The hedge witch is a witch who works instinctively with what she finds around herself at a given moment- literally that which is in the hedge.
It is an ideal for those who do not react well to the prospect of formal and structured learning and who are more comfortable following their own path rather than joining a formal grouping
Being a hedgy is not a short-cut to knowledge or a cop out...it is simply a different perspective on things...
It is instinctive and flowing work and is like as not an echo of early pre-writing magic practice.
From the common oil to incense to redemies for things they would use what thye had and found to do what was needed. Many came for simple things and others came for ................
Hedge Witchcraft, also called "hedge riding" or "hedgecraft," is the shamanic art of crossing the "hedge" or boundary between this world and the Otherworld. It is used as another name for the Traditional Witch. The Hedgewitch is usually a solitary practitioner, but may be attended by assistants. Their main function is as mediator between the spirits and people. They may also work as a herbal healer and midwife. Some practitioners claim it to be the continuing practices of the cunning folk and wise-women, while others say that it draws from such sources but is a modern tradition.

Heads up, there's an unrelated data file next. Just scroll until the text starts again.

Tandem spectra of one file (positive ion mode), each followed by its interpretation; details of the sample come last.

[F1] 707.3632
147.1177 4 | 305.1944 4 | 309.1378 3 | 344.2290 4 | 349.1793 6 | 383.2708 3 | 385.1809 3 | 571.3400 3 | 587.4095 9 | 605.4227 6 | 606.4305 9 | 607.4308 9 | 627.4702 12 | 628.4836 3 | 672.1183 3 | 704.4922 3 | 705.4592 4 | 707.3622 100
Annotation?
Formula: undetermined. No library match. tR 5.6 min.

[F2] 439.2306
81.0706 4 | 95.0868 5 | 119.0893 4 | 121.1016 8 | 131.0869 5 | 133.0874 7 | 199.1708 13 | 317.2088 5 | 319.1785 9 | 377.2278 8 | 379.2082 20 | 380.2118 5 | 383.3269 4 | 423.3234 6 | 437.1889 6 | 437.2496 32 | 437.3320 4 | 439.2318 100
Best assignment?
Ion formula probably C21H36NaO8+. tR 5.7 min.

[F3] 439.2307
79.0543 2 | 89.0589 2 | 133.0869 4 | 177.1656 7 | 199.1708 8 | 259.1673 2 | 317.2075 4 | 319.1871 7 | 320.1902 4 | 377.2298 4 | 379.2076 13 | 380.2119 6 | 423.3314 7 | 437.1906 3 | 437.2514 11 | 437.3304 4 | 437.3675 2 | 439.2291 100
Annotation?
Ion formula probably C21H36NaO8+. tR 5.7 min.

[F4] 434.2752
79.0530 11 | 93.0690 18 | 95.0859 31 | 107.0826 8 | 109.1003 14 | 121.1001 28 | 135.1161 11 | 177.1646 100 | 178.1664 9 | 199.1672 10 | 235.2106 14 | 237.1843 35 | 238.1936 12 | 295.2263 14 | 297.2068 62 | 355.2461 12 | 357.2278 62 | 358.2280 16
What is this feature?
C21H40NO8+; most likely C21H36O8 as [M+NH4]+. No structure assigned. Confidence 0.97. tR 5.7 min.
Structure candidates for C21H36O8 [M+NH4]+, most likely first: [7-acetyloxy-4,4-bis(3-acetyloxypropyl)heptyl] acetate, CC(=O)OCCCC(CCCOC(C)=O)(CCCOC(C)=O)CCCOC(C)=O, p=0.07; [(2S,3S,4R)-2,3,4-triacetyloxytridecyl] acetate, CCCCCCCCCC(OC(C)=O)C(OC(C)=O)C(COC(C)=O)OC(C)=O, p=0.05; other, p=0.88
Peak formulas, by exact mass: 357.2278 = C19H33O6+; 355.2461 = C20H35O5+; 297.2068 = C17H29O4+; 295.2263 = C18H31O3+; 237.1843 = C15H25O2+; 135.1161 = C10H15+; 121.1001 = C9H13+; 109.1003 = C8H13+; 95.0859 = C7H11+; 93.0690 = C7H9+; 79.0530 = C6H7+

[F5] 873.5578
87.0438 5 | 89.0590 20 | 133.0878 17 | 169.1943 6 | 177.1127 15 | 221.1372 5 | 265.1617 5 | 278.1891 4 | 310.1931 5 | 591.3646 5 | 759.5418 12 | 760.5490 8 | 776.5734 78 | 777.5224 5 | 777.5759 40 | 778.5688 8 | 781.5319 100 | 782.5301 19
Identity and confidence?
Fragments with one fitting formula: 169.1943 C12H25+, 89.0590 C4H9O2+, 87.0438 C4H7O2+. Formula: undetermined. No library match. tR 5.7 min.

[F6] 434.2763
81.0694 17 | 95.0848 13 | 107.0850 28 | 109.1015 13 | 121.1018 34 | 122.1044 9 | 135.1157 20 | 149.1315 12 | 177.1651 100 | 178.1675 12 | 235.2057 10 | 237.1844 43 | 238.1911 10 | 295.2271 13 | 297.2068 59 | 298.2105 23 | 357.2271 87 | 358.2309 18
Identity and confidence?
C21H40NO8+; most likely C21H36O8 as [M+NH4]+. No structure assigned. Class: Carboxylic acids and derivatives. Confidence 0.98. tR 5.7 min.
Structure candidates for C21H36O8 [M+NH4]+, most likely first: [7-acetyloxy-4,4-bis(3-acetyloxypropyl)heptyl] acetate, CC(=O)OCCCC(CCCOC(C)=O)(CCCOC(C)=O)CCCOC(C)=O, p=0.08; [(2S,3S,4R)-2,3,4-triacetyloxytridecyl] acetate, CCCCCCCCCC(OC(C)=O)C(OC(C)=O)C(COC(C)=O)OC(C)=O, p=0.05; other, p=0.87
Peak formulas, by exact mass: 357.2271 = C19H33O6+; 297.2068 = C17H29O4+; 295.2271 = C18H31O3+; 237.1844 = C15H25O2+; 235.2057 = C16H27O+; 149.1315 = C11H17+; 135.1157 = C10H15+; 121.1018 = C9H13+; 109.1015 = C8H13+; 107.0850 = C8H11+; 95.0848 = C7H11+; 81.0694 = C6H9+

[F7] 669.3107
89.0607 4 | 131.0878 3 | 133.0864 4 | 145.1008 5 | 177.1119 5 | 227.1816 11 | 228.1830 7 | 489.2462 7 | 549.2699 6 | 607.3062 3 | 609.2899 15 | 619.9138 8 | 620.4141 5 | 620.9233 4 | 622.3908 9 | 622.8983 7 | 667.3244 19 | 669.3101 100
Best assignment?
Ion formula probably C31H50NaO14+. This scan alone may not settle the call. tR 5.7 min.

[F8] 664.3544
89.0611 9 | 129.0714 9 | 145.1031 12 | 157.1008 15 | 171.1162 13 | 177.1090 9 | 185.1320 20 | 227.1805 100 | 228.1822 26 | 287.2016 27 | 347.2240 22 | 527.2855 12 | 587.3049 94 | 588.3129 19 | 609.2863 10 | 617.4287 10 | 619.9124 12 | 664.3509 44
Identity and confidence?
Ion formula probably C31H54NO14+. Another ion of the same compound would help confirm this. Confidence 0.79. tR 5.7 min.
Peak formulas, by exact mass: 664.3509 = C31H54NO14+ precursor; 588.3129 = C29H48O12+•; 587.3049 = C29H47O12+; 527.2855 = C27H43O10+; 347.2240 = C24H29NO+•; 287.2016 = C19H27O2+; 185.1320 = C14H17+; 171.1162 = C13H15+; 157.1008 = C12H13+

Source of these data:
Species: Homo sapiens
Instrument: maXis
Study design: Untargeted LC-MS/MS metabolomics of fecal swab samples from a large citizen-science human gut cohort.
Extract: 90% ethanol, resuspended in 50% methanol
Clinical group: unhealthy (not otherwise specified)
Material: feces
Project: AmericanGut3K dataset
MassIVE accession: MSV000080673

Author Rae Beth popularised a more Wiccan version of Hedgecraft on her 1992 book Hedge Witch - a guide to Solitary Witchcraft, Hedge Witches worship the Triple Goddess and the Horned God. They celebrate the eight sabbats of the Wheel of the Year. This version of Hedgecraft was criticised as having many similarities with Wicca. Certainly, many books published about Hedgewitchery are based upon Wicca, and actual practitioners claim that hedgewitches can come from any religious or spiritual background, and that simply most modern hedgewitches choose to base their practice around Wicca. Some main differences between hedgecraft and Wicca is a significant loss of the formality of Wiccan ritual, the lack of initiation into a Wiccan Coven, and the solitary nature of hedgecraft, with some following a Cochrane based tradition.
Another style as well: Hearth Witchcraft
Often also called "Kitchen Witchery" or "Cottage Witchery," Hearth Witchcraft is a both domestic and nature based, popularised by Anna Franklin in her 2004 book "Hearth Witch" (Lear Books). The household hearth is a focal point for practising magic within Hearth Witchcraft.